April 16, 2014

Kids not active enough, parents say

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More P.E. classes wanted

By Kim Howard
Observer staff

Childhood obesity will only worsen if schools do not do more to intervene, some parents say.

Parents last week expressed frustration at a Williston School District Board meeting that children are not active enough in school.

During a report to the board on wellness and physical activity issues, board member Holly Rouelle said her problem is with the physical education program for fifth through eighth graders.

Currently students in first through fourth grades have P.E. twice a week for 40 minutes. Kindergarteners meet twice weekly for 30 minutes.

Fifth through eighth graders, however, take P.E. a total of 12 weeks a year, in two six-week sessions. Students meet daily during the rotation. The other weeks of the year they have no P.E. classes. Instead, they rotate through subjects the school calls “related arts:” music, art, family and consumer science, and technology education.

“As a physical therapist, I see a freight train coming down the track,” Andy Patterson told the board. Patterson has two kids at Williston Central School. The doubling of childhood obesity rates since 1980 and increases in diabetes are among his concerns, Patterson said.

“I know this is a shared responsibility, but I don’t think the school is doing its part.”

Patterson said his kids have told him they are active less than half the time they’re in P.E. class. Too much time is spent in the locker room, learning rules, or standing in line for fitness testing, he said.

School administrators say there are a number of barriers to offering P.E. more often, including the block schedule; limited gym facilities; the length of the school day; and the number of P.E. teachers.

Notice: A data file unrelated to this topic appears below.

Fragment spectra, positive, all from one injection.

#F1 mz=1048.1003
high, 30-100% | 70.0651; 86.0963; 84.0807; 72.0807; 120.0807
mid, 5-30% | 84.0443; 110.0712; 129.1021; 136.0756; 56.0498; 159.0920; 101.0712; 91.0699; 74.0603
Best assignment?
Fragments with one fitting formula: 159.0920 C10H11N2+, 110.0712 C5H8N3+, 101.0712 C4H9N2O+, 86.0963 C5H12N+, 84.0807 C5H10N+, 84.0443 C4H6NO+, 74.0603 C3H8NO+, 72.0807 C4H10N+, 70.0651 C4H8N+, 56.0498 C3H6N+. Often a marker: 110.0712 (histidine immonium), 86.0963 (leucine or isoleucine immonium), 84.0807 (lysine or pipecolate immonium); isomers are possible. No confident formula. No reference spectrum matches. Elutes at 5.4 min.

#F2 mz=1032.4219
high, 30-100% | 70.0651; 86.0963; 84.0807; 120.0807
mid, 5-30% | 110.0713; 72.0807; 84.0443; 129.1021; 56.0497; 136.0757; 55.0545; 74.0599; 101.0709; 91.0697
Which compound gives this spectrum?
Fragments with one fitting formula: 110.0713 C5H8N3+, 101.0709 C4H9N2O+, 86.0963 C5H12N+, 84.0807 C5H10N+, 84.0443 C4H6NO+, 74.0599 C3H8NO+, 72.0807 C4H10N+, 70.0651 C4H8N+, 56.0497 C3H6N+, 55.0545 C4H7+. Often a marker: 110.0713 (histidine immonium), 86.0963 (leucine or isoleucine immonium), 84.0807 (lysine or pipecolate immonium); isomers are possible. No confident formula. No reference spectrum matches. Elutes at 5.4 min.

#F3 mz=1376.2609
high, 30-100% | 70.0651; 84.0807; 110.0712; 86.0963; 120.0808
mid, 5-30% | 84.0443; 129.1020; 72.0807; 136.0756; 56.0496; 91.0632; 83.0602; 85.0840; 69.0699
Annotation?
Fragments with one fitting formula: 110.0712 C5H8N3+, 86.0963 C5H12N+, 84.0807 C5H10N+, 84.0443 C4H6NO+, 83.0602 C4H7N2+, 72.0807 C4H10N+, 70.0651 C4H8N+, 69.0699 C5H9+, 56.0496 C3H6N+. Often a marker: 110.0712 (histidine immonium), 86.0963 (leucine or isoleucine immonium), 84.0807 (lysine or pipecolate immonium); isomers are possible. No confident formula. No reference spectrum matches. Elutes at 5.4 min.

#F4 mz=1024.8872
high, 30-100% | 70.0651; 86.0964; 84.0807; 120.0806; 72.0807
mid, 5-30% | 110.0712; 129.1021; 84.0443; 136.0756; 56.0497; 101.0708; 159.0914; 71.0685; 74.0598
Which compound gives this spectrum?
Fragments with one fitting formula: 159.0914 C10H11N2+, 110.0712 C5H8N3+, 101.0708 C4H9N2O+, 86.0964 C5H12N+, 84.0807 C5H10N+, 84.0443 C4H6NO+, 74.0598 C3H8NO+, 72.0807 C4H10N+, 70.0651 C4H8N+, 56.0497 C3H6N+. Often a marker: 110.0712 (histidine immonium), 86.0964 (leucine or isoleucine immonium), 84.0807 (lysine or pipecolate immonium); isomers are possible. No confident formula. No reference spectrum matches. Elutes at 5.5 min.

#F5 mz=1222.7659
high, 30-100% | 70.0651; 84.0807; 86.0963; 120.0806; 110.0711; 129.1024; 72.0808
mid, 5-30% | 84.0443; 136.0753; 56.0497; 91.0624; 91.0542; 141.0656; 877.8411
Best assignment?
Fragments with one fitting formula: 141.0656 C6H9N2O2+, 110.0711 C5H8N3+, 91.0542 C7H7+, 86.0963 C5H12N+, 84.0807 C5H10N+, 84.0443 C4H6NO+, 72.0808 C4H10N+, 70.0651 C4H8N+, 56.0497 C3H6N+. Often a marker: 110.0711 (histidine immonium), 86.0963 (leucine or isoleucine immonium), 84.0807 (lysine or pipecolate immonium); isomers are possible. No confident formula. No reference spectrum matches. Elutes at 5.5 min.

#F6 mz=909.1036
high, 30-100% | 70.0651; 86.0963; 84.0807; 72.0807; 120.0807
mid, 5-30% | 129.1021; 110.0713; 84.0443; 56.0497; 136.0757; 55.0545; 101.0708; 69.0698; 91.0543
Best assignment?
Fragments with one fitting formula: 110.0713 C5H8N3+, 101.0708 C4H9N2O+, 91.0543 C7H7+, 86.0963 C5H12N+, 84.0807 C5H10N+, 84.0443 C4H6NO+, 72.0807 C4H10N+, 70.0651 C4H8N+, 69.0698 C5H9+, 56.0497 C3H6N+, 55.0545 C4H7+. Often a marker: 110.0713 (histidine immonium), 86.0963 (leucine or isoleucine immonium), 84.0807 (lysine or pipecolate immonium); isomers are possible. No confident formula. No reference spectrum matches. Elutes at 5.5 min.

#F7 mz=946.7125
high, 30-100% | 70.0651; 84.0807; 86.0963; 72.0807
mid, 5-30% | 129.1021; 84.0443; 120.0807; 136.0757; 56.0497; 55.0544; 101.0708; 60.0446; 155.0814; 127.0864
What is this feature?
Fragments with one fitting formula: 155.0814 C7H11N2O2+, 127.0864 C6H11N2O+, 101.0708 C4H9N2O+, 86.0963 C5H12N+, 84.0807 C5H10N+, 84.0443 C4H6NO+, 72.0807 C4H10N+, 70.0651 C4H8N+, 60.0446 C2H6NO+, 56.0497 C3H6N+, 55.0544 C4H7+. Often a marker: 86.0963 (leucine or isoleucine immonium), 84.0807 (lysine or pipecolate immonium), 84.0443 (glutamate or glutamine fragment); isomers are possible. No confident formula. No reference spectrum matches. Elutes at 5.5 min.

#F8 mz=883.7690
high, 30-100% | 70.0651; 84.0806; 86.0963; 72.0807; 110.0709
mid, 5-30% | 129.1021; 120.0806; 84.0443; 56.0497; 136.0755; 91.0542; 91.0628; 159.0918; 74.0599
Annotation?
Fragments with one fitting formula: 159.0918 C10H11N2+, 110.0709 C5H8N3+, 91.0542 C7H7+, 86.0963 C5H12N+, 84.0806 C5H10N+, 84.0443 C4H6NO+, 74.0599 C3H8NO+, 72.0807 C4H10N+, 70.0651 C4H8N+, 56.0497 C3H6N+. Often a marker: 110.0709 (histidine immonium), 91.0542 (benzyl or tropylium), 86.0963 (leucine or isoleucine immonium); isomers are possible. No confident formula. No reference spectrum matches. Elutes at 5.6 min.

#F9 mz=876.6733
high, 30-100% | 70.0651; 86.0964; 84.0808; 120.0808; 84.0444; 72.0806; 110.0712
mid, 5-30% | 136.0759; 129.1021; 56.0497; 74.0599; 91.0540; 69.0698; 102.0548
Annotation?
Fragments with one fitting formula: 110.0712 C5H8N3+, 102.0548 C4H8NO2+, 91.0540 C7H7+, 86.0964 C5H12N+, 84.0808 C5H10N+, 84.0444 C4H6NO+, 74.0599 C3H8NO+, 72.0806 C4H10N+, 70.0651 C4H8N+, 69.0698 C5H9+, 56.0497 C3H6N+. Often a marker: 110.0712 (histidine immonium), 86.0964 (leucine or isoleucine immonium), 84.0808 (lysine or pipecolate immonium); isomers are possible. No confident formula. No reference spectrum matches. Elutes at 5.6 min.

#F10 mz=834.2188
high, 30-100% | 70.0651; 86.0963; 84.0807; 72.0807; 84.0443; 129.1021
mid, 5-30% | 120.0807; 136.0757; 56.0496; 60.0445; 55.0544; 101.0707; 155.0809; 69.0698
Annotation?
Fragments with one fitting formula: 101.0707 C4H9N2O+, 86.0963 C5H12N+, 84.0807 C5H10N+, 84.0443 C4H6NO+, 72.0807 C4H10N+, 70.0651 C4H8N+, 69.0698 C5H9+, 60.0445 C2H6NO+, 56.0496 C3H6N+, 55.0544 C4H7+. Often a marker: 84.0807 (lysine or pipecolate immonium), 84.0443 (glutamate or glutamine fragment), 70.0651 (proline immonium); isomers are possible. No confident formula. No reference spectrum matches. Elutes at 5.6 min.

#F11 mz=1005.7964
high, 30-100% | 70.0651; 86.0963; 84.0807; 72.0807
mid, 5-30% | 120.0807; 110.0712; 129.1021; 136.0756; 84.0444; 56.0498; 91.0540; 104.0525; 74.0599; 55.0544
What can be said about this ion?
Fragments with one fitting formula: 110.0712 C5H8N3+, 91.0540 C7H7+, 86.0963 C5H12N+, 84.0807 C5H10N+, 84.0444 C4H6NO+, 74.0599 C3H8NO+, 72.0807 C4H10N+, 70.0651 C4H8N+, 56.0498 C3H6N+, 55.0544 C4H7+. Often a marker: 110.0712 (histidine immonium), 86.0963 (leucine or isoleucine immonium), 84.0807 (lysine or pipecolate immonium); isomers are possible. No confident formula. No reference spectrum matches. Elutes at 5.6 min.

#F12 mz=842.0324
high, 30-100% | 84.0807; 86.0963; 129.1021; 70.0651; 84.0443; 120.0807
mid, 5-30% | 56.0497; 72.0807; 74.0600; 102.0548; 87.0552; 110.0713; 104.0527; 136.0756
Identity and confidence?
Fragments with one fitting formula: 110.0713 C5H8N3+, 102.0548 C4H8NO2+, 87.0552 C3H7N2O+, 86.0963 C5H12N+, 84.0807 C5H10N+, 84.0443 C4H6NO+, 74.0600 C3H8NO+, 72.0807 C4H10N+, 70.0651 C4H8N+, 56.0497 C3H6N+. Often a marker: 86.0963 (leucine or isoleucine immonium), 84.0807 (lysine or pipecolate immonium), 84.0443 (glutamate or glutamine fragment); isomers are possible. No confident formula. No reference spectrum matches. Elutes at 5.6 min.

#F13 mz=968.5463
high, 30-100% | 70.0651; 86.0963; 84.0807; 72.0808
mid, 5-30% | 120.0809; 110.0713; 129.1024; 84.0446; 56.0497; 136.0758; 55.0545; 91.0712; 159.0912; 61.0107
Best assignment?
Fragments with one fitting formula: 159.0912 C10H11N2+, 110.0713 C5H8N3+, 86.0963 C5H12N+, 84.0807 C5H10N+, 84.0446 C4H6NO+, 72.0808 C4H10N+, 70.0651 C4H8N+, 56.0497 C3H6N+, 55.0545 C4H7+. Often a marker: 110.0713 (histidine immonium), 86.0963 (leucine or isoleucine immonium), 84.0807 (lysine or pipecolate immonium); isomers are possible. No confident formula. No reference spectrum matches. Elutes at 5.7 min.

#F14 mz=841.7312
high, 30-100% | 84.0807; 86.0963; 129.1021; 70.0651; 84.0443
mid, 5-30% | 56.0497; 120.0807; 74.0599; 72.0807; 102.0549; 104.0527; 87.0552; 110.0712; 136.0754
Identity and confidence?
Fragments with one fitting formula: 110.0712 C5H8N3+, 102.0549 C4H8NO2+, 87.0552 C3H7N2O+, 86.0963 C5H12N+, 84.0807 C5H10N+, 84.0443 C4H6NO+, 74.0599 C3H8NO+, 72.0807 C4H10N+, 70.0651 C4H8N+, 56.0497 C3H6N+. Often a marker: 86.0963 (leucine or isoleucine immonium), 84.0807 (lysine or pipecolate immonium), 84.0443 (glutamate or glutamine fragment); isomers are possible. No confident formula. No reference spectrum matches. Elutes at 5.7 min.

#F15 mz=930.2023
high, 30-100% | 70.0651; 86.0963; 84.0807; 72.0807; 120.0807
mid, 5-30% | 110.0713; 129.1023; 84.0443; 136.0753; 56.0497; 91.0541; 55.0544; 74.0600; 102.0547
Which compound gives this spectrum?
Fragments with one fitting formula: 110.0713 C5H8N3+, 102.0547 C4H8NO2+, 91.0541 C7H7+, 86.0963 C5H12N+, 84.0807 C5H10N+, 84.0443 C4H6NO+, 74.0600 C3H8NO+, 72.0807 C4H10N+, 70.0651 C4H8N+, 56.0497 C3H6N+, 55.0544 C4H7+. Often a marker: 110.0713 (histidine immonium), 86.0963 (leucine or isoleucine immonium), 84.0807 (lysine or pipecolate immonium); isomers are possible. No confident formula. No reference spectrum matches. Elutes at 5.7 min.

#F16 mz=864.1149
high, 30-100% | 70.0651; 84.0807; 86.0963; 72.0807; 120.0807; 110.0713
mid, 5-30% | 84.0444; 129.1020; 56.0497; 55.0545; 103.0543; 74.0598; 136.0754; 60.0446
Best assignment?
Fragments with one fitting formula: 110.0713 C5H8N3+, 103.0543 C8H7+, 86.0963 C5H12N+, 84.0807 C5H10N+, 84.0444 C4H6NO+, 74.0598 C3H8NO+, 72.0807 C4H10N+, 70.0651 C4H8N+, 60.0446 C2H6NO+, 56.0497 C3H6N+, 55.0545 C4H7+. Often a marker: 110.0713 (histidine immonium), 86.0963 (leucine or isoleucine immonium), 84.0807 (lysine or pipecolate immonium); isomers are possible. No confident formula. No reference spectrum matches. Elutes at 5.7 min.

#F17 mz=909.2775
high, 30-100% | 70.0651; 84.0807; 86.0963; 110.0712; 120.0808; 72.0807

Williston Central School P.E. teacher Dick Farrell said there are benefits to the six-week rotations. Teachers get to build student excitement for daily activity, he said, which teachers hope continues after the rotation ends.

Farrell said the current structure, which he estimates has been in place about 15 years, also helps build kids’ “muscle memory.” They learn the skills, safety techniques and rules that will allow them to continue sports on their own, he said.

Williston School District Principal Walter Nardelli said in an interview this week that some people are blending two topics into one conversation.

“If you’re saying you want the students to be active every single day, that’s a little different than saying we’re going to put them into a physical education class every day,” Nardelli said.

By definition, P.E. classes are a lot about instruction. Vermont’s state standards require P.E. teachers to ensure students demonstrate competency according to grade level in the areas of knowledge and motor skills and social interaction in addition to physical fitness.

Adding more time to P.E. classes, Nardelli said, may not be the whole answer.

“They’ll get more instruction and they’ll get more exercise, but it’s not pure exercise, it’s a combination of both,” he said.

Nardelli said in addition to looking at P.E. class scheduling, the school will look at the possibility of adding more breaks dedicated to student activity.

He emphasized, however, that kids are in school only about 6.5 hours a day.

“What about all of the other hours in the day? What are they doing?” Nardelli asked.

Out-of-school eating and activity habits – and role models – are key, he added.

“It’s going to take everybody to solve this problem,” Nardelli said. “Children are not going to be healthy adults if their models are not healthy adults.”

School Board Chairwoman Marty Sundby said at last week’s meeting this is an issue the board will look at this year. A wellness committee for the Chittenden South Supervisory Union is charged with six priorities, one of which is to ensure all students have 35 minutes of structured physical activity daily exclusive of recess.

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